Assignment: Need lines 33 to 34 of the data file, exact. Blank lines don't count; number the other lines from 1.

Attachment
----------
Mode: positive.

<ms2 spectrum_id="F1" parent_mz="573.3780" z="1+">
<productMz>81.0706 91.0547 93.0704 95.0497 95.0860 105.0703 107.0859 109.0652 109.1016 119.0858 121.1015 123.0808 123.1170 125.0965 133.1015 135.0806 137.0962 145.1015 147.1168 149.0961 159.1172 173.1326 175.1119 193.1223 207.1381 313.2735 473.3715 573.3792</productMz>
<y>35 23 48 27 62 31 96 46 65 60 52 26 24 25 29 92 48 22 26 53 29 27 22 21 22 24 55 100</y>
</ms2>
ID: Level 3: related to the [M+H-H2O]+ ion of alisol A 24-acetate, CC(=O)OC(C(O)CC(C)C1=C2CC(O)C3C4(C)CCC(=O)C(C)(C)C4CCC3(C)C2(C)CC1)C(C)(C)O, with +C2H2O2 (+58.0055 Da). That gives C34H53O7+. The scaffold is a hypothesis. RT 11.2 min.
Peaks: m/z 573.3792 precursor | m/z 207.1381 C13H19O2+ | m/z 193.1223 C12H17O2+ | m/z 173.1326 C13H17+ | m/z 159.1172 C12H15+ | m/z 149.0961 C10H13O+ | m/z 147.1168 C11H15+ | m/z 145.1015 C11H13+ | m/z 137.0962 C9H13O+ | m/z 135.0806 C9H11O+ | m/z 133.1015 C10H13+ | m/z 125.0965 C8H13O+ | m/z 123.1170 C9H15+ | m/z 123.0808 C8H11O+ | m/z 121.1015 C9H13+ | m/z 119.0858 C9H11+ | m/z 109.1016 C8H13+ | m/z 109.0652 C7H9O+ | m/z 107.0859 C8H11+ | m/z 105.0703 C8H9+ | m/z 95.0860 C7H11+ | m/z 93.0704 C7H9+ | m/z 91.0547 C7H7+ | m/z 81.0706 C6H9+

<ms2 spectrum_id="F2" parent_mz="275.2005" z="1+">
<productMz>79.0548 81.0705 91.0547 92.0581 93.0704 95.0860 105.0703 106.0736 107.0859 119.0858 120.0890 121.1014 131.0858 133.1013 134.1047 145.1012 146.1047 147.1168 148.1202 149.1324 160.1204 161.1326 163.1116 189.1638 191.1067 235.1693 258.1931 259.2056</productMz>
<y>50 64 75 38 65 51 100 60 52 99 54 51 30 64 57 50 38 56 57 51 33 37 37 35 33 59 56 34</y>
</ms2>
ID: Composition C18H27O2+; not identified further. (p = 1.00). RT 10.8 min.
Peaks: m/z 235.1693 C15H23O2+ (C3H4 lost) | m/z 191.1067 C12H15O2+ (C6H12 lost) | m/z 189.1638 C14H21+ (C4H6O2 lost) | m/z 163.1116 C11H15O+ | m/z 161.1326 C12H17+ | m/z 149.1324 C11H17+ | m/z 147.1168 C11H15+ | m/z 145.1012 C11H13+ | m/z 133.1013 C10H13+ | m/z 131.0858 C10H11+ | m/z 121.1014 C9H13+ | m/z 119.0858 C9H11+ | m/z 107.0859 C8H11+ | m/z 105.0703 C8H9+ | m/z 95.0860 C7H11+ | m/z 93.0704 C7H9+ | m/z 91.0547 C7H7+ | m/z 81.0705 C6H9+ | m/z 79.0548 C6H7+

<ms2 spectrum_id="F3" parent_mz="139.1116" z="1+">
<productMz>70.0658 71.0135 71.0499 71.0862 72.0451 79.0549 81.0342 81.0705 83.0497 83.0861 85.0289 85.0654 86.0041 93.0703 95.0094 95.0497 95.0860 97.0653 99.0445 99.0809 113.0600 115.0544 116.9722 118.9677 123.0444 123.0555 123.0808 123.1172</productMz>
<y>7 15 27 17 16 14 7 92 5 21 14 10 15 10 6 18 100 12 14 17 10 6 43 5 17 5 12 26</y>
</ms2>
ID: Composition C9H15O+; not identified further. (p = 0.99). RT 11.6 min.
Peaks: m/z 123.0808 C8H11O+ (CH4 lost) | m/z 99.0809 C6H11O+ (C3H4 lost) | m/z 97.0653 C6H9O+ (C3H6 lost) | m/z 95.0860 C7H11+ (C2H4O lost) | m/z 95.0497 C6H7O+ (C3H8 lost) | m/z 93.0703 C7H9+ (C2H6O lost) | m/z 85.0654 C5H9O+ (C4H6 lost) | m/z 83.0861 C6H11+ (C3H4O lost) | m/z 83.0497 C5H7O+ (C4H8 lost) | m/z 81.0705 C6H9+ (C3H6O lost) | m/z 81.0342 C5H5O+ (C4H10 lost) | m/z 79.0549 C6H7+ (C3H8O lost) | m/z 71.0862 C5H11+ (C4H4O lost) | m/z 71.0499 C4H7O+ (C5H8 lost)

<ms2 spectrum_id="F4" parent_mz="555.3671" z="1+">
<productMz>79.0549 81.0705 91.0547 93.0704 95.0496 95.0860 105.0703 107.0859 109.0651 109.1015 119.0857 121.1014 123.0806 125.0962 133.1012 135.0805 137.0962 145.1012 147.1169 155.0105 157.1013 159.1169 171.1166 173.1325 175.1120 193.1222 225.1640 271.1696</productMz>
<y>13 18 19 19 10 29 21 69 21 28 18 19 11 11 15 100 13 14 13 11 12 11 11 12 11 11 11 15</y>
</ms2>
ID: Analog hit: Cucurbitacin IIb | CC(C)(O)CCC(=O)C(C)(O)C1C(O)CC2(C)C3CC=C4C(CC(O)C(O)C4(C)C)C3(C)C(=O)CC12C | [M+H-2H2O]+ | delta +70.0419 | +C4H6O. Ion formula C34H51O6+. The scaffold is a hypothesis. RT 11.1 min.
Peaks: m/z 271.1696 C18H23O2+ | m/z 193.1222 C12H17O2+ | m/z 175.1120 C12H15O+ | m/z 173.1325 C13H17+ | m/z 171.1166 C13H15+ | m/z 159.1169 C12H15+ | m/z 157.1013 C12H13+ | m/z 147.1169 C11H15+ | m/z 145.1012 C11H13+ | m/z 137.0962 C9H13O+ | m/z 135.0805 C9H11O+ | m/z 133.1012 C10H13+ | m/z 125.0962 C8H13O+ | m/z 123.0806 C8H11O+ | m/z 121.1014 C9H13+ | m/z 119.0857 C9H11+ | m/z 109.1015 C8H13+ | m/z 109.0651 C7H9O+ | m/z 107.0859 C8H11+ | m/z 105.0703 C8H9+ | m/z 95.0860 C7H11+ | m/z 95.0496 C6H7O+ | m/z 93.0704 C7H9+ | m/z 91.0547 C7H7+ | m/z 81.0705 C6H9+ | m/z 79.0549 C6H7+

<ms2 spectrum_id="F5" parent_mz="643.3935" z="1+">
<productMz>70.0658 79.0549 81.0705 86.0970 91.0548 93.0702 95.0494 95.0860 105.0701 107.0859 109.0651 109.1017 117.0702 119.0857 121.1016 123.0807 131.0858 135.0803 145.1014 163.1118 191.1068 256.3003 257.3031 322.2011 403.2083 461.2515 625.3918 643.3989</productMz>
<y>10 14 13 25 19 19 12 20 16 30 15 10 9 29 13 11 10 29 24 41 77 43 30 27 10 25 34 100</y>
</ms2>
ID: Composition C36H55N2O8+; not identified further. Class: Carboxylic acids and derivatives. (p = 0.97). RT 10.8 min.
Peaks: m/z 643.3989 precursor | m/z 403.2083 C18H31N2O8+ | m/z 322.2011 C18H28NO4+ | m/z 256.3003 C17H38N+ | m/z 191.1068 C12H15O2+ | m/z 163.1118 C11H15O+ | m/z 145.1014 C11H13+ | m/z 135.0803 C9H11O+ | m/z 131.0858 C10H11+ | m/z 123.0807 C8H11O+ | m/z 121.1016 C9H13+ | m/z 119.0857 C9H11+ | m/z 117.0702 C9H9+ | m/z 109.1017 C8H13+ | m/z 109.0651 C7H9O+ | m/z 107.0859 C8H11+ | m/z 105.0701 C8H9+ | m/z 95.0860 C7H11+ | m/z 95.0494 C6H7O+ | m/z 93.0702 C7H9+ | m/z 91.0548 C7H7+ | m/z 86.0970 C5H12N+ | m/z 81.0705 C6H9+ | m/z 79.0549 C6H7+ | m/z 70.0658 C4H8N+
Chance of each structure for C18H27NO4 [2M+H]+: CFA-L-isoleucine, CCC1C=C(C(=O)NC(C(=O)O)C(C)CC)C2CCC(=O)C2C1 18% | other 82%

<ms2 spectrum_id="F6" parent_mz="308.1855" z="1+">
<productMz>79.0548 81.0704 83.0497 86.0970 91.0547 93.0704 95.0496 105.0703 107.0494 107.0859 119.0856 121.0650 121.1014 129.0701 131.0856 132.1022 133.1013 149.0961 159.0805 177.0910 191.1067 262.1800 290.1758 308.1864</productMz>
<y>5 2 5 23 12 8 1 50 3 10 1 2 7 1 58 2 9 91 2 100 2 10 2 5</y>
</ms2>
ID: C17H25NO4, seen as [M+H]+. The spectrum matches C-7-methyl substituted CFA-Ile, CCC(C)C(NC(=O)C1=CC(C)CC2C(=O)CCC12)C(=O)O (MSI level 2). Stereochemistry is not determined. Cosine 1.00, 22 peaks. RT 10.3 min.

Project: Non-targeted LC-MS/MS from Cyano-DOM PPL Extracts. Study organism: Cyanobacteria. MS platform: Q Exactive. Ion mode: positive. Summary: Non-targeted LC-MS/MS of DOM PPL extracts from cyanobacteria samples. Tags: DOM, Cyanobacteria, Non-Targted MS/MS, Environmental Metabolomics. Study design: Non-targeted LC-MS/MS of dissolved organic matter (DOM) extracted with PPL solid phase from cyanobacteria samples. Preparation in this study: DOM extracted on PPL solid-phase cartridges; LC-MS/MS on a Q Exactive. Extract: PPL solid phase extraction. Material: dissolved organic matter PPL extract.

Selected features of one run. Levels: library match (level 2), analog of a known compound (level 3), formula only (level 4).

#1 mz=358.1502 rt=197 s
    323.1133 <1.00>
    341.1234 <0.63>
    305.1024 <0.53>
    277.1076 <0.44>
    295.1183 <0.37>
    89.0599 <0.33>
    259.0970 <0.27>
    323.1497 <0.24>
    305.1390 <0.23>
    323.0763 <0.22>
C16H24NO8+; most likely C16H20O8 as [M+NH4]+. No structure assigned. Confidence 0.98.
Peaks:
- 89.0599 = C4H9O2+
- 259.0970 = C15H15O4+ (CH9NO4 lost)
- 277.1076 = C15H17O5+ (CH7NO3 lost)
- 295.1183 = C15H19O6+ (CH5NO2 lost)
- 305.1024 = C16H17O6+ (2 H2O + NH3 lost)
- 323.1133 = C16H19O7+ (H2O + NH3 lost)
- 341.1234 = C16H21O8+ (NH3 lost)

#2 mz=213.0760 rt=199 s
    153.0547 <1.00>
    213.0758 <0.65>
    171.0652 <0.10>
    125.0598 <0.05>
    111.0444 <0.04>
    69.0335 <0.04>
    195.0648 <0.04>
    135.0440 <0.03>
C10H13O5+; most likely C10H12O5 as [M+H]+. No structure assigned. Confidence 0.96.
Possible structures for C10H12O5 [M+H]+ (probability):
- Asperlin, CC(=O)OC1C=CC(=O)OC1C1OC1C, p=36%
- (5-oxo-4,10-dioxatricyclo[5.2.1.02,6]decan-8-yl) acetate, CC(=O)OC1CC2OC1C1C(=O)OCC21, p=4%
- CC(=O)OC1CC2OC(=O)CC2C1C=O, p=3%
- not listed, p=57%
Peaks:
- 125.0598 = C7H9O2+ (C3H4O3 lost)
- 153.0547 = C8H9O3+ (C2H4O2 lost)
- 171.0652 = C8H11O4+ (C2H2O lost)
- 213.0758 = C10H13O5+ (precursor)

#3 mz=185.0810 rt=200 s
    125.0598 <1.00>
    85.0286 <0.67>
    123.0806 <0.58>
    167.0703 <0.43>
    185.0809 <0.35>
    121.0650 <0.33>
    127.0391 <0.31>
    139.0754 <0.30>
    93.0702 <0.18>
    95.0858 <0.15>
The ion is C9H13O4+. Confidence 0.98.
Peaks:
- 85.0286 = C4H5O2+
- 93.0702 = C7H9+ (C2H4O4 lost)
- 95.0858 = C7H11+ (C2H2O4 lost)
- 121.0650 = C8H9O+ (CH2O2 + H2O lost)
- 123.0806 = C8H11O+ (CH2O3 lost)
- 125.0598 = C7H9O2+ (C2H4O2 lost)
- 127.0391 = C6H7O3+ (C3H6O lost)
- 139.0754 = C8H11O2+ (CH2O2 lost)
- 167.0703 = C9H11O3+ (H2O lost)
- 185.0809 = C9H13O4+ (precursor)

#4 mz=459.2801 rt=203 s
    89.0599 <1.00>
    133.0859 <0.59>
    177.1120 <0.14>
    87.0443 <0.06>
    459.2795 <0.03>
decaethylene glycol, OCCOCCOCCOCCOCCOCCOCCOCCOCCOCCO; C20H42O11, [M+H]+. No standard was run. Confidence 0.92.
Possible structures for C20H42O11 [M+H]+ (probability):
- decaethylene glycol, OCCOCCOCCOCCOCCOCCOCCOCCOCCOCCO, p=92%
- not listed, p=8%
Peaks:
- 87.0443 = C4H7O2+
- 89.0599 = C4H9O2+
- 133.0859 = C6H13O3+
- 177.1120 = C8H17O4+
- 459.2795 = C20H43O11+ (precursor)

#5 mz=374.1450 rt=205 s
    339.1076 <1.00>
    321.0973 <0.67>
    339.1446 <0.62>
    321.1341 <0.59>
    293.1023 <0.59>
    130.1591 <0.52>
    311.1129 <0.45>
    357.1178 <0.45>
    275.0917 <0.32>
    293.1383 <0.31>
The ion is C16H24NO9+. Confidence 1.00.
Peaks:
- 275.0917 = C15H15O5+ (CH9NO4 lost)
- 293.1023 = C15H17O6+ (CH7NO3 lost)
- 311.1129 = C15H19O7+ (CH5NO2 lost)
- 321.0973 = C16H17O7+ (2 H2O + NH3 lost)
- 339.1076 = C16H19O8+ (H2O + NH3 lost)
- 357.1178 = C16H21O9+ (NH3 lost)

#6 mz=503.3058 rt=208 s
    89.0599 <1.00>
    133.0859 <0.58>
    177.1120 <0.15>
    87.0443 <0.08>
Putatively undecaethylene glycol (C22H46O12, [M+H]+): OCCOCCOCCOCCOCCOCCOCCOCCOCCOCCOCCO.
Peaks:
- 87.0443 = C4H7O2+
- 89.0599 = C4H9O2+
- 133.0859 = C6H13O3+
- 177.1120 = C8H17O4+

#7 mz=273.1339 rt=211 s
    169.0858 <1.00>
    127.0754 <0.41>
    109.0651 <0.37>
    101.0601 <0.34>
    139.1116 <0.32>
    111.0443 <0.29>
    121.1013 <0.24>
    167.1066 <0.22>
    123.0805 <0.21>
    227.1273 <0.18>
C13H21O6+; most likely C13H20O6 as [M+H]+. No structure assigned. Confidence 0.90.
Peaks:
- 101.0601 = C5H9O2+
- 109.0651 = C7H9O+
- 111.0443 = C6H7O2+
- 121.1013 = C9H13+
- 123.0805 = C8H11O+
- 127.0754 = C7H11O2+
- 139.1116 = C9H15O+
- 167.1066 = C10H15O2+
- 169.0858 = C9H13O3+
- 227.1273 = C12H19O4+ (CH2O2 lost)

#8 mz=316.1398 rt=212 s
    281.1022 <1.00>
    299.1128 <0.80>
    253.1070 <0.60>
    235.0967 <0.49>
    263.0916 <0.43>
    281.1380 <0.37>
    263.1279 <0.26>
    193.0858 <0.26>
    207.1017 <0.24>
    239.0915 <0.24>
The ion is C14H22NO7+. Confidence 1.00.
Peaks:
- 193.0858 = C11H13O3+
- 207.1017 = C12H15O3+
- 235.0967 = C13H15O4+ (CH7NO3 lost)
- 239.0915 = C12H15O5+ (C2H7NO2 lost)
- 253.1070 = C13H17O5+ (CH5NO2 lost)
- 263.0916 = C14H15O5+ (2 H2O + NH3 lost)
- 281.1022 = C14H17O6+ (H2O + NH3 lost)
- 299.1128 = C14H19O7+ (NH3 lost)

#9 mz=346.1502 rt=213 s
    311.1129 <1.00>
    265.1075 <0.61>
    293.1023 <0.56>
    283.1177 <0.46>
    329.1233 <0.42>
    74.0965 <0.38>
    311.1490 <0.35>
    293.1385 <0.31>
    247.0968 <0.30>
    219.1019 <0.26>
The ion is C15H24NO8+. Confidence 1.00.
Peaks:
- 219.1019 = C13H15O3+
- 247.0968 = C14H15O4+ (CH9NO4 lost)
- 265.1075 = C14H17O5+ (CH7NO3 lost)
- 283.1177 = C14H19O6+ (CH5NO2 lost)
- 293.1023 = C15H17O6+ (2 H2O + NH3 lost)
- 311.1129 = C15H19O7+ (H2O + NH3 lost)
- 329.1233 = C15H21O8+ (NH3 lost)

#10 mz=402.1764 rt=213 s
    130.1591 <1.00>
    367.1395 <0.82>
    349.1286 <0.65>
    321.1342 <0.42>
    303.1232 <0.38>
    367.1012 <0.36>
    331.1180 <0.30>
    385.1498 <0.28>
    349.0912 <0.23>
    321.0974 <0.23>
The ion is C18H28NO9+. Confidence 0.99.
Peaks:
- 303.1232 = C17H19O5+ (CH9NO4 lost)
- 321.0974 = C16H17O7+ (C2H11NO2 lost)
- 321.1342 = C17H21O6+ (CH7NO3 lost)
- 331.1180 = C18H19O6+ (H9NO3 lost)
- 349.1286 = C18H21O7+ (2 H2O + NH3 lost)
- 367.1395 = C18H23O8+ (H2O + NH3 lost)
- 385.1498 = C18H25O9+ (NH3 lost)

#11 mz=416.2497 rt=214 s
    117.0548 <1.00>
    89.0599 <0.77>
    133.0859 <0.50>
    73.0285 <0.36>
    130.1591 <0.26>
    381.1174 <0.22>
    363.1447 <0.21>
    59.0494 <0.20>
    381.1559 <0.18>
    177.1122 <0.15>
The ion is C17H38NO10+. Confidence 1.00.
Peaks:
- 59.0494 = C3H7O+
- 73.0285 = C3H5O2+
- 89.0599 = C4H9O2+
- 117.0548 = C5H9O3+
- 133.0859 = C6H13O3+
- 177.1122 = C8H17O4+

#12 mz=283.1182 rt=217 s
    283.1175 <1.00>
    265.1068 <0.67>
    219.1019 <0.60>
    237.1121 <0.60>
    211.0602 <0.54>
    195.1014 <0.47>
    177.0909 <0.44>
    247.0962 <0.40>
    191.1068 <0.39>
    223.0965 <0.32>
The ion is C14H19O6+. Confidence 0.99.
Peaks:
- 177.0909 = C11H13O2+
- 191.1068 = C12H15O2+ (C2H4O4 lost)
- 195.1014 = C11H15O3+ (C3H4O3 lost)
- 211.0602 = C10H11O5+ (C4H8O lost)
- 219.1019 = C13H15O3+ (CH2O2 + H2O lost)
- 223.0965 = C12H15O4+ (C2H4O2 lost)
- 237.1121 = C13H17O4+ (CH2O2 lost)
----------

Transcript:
<ms2 spectrum_id="F6" parent_mz="308.1855" z="1+">
<productMz>79.0548 81.0704 83.0497 86.0970 91.0547 93.0704 95.0496 105.0703 107.0494 107.0859 119.0856 121.0650 121.1014 129.0701 131.0856 132.1022 133.1013 149.0961 159.0805 177.0910 191.1067 262.1800 290.1758 308.1864</productMz>